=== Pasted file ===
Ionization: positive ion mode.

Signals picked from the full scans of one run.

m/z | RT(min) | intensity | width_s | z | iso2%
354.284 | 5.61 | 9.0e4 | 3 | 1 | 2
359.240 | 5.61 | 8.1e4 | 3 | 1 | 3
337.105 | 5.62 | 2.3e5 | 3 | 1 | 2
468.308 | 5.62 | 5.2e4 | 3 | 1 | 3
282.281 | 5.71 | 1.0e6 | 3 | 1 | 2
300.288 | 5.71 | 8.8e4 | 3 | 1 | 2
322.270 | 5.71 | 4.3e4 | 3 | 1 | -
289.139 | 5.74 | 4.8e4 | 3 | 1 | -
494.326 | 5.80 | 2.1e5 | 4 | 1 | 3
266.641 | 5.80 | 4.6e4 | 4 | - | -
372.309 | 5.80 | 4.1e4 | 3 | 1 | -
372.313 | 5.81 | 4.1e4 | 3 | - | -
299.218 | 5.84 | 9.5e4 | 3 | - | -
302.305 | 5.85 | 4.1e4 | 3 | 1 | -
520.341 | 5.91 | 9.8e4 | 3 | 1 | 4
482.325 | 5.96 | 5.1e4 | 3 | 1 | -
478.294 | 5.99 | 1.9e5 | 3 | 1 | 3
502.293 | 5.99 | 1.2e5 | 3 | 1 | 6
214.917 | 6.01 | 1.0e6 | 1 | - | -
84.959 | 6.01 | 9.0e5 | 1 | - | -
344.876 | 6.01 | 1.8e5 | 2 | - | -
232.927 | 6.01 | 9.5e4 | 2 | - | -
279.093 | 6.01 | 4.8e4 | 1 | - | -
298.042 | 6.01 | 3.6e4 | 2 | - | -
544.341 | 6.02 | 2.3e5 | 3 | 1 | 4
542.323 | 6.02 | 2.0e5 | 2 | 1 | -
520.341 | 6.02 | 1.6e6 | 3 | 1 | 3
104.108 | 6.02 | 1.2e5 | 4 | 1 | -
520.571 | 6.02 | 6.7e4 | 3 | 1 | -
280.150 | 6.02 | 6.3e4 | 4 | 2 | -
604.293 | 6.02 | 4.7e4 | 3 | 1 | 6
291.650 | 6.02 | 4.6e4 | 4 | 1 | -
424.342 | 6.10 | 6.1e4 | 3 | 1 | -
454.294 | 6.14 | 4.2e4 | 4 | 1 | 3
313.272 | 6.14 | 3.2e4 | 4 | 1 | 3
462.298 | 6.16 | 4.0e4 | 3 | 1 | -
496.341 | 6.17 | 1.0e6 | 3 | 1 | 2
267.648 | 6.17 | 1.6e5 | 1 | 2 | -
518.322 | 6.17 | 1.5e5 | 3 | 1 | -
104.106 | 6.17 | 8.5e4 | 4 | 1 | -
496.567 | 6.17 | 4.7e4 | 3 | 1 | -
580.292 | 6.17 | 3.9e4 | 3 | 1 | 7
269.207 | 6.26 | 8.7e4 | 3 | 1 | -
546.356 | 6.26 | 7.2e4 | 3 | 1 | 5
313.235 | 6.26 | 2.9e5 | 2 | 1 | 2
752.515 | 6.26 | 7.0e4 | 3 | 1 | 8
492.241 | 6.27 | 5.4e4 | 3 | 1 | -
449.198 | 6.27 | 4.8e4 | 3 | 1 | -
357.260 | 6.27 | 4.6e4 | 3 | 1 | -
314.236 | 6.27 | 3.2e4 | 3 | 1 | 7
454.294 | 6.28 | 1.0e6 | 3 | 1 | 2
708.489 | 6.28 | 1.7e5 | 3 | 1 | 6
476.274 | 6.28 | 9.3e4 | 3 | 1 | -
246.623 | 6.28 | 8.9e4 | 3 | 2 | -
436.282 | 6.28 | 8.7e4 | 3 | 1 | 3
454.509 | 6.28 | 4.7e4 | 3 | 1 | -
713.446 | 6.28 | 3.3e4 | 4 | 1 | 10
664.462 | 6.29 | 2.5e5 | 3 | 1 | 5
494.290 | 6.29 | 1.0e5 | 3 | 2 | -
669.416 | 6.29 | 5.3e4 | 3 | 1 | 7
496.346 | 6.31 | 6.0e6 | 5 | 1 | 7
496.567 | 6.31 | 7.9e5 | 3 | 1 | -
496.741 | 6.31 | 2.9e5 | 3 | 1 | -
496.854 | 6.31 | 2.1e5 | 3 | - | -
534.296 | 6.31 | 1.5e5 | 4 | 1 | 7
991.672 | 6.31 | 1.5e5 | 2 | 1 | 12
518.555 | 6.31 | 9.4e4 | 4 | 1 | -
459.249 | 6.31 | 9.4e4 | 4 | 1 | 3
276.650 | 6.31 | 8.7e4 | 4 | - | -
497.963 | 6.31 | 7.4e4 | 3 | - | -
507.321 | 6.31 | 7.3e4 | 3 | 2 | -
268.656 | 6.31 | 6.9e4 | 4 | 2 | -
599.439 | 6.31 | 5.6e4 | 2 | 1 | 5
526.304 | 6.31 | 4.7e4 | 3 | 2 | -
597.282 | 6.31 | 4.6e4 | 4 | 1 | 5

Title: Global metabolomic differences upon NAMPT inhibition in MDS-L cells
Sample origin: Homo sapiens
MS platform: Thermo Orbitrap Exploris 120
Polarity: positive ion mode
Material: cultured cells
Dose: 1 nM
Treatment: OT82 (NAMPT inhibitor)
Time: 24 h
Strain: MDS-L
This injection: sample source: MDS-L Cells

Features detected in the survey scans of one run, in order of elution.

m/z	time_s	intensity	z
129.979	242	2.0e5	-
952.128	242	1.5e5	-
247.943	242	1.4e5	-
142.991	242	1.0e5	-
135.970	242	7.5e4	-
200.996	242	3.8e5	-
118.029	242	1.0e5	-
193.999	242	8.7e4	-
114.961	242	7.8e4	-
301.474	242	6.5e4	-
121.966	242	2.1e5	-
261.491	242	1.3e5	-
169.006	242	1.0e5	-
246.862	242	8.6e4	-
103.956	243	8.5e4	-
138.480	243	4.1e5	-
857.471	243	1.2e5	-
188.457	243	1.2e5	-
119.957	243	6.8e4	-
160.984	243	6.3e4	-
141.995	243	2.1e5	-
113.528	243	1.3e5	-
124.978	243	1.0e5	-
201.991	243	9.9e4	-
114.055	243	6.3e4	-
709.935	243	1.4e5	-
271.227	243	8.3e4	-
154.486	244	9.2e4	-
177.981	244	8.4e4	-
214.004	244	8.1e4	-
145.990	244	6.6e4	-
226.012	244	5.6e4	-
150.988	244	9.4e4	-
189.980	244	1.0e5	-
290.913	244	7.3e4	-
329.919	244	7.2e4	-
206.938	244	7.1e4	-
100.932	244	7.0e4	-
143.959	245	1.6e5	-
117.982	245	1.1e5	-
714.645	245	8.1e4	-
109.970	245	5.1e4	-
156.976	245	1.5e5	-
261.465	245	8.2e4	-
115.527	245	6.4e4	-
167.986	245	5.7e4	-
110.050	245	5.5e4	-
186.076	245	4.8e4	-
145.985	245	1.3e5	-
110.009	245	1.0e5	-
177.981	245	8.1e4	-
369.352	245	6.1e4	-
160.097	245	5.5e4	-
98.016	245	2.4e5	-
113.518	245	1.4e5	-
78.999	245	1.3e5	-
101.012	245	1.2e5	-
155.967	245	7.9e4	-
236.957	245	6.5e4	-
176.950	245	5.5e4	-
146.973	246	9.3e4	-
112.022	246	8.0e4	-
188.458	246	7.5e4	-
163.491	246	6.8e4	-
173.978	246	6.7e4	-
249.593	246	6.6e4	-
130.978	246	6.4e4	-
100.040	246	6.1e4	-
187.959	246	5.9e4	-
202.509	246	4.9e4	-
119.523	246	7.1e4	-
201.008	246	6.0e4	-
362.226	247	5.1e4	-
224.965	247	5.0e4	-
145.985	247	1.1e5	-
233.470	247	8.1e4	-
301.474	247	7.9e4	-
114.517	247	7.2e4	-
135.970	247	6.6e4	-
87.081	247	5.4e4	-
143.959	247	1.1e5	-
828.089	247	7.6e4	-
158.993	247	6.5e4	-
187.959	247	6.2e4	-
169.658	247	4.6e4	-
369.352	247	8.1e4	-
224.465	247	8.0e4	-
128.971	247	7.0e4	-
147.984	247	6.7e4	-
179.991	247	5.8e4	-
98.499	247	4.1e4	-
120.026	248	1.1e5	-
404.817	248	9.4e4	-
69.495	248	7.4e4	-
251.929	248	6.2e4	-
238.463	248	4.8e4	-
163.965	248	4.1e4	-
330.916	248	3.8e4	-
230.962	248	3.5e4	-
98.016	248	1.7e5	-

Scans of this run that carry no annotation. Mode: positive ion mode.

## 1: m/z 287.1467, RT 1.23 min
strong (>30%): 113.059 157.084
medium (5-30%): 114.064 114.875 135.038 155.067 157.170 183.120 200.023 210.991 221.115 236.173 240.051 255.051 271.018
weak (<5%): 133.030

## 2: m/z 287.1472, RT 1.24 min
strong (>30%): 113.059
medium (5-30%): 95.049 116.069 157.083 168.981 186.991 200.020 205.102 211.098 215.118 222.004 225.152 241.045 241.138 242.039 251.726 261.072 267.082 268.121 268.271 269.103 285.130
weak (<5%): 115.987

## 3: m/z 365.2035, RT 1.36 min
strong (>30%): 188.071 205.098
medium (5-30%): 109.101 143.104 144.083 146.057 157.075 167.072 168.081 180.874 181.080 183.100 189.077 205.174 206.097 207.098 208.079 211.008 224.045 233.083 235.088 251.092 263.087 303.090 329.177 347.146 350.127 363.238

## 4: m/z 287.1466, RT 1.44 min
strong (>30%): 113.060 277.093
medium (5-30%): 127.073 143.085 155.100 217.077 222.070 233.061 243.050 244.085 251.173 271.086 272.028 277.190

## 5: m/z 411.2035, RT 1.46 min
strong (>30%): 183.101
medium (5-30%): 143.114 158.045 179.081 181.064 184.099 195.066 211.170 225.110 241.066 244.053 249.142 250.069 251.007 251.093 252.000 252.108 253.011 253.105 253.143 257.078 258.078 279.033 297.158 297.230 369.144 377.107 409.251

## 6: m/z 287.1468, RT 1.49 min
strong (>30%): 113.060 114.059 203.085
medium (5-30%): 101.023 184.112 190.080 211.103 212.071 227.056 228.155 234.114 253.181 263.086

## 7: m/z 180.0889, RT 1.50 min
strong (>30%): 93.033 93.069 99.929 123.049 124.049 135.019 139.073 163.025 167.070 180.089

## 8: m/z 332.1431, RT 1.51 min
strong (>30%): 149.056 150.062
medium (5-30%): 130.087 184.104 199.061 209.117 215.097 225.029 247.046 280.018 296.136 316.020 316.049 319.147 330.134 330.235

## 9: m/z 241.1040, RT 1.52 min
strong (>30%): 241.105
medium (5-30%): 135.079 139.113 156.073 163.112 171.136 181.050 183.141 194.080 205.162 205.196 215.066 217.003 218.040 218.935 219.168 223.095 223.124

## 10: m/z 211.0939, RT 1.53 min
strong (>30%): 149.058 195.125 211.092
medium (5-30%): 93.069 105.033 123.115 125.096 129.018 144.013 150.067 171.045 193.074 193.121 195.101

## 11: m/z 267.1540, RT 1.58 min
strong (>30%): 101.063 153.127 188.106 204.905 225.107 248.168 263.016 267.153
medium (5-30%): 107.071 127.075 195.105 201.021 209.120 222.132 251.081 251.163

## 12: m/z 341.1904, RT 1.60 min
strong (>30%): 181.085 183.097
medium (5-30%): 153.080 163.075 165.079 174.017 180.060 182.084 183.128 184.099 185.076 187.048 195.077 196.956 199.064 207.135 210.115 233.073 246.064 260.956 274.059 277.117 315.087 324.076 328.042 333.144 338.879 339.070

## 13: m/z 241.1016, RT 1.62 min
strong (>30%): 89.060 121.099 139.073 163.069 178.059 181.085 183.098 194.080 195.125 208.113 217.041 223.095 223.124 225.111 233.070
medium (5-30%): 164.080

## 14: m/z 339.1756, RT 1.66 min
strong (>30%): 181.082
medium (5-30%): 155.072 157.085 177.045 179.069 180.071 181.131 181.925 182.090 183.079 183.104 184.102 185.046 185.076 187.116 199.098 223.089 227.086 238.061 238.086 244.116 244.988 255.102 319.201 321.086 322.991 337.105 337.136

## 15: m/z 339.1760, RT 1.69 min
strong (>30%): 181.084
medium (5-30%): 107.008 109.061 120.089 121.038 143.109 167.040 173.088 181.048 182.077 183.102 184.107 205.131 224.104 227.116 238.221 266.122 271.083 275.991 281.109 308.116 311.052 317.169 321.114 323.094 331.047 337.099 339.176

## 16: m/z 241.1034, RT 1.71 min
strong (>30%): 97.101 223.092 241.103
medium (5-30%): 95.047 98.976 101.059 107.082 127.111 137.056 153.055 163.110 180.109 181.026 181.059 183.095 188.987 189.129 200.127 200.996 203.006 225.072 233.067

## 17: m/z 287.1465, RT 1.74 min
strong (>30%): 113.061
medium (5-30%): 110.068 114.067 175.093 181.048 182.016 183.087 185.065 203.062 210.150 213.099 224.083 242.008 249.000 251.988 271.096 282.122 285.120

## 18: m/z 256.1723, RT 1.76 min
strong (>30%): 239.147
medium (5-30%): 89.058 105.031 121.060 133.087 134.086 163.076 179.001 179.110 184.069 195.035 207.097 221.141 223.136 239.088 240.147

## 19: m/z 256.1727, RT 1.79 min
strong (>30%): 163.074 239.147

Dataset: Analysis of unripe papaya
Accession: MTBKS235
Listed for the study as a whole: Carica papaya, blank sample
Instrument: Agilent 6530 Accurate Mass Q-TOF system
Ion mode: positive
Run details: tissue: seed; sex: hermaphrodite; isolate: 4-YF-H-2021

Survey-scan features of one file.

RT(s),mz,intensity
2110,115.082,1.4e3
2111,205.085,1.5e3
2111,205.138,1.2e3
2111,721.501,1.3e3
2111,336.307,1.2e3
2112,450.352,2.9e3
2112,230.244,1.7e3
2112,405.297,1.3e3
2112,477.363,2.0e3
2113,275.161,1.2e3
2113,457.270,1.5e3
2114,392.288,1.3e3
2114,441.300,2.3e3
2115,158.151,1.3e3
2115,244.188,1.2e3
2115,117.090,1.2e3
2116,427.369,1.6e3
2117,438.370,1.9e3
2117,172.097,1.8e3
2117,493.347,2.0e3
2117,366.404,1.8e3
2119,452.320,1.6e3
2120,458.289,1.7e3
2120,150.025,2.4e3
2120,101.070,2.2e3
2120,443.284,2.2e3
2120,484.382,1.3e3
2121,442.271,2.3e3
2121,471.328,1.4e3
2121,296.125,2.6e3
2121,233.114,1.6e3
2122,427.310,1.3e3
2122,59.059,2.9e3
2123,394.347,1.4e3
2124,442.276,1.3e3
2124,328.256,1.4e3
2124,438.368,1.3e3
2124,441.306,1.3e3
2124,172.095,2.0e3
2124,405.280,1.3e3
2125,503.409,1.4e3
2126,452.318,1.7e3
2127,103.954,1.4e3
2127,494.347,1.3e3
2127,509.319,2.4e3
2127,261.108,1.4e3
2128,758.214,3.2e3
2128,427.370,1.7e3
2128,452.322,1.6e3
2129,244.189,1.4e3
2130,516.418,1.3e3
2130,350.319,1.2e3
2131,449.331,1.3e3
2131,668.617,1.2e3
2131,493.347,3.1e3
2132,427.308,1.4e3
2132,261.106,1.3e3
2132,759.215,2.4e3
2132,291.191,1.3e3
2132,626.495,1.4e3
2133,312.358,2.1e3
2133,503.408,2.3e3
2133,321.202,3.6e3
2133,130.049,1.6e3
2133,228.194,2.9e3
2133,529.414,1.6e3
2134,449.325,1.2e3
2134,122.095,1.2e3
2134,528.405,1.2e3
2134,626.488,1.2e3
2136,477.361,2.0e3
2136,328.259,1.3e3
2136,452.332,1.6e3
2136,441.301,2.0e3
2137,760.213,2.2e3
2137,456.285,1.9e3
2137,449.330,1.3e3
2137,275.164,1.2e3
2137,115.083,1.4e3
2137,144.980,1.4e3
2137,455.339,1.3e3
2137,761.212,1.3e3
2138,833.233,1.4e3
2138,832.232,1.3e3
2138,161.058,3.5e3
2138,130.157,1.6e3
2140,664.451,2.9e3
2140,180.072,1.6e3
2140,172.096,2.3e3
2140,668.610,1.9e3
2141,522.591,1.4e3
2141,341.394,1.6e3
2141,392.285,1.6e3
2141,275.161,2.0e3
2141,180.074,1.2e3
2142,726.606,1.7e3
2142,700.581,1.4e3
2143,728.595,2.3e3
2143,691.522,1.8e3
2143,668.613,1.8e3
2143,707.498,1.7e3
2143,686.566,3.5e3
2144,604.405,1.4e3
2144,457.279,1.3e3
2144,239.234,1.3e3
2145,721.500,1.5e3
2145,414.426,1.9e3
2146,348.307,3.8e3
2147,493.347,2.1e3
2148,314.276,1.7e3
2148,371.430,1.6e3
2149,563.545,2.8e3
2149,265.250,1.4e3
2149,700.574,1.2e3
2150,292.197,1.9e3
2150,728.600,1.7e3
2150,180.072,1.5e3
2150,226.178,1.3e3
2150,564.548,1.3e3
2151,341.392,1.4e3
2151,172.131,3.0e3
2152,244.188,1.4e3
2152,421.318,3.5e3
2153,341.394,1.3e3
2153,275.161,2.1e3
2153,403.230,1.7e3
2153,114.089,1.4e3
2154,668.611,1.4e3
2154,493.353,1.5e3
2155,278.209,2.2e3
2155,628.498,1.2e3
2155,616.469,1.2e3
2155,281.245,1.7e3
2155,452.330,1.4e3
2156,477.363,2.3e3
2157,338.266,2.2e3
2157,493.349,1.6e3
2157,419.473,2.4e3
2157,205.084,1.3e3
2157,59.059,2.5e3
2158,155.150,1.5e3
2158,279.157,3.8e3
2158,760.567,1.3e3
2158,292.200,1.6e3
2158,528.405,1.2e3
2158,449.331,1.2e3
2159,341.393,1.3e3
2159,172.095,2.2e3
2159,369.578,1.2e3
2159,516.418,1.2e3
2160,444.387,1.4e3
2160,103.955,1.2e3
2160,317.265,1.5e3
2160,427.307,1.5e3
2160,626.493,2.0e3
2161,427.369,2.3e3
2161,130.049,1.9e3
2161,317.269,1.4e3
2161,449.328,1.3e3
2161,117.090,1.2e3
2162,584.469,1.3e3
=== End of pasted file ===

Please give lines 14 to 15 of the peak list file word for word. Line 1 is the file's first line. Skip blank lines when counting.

372.309 | 5.80 | 4.1e4 | 3 | 1 | -
372.313 | 5.81 | 4.1e4 | 3 | - | -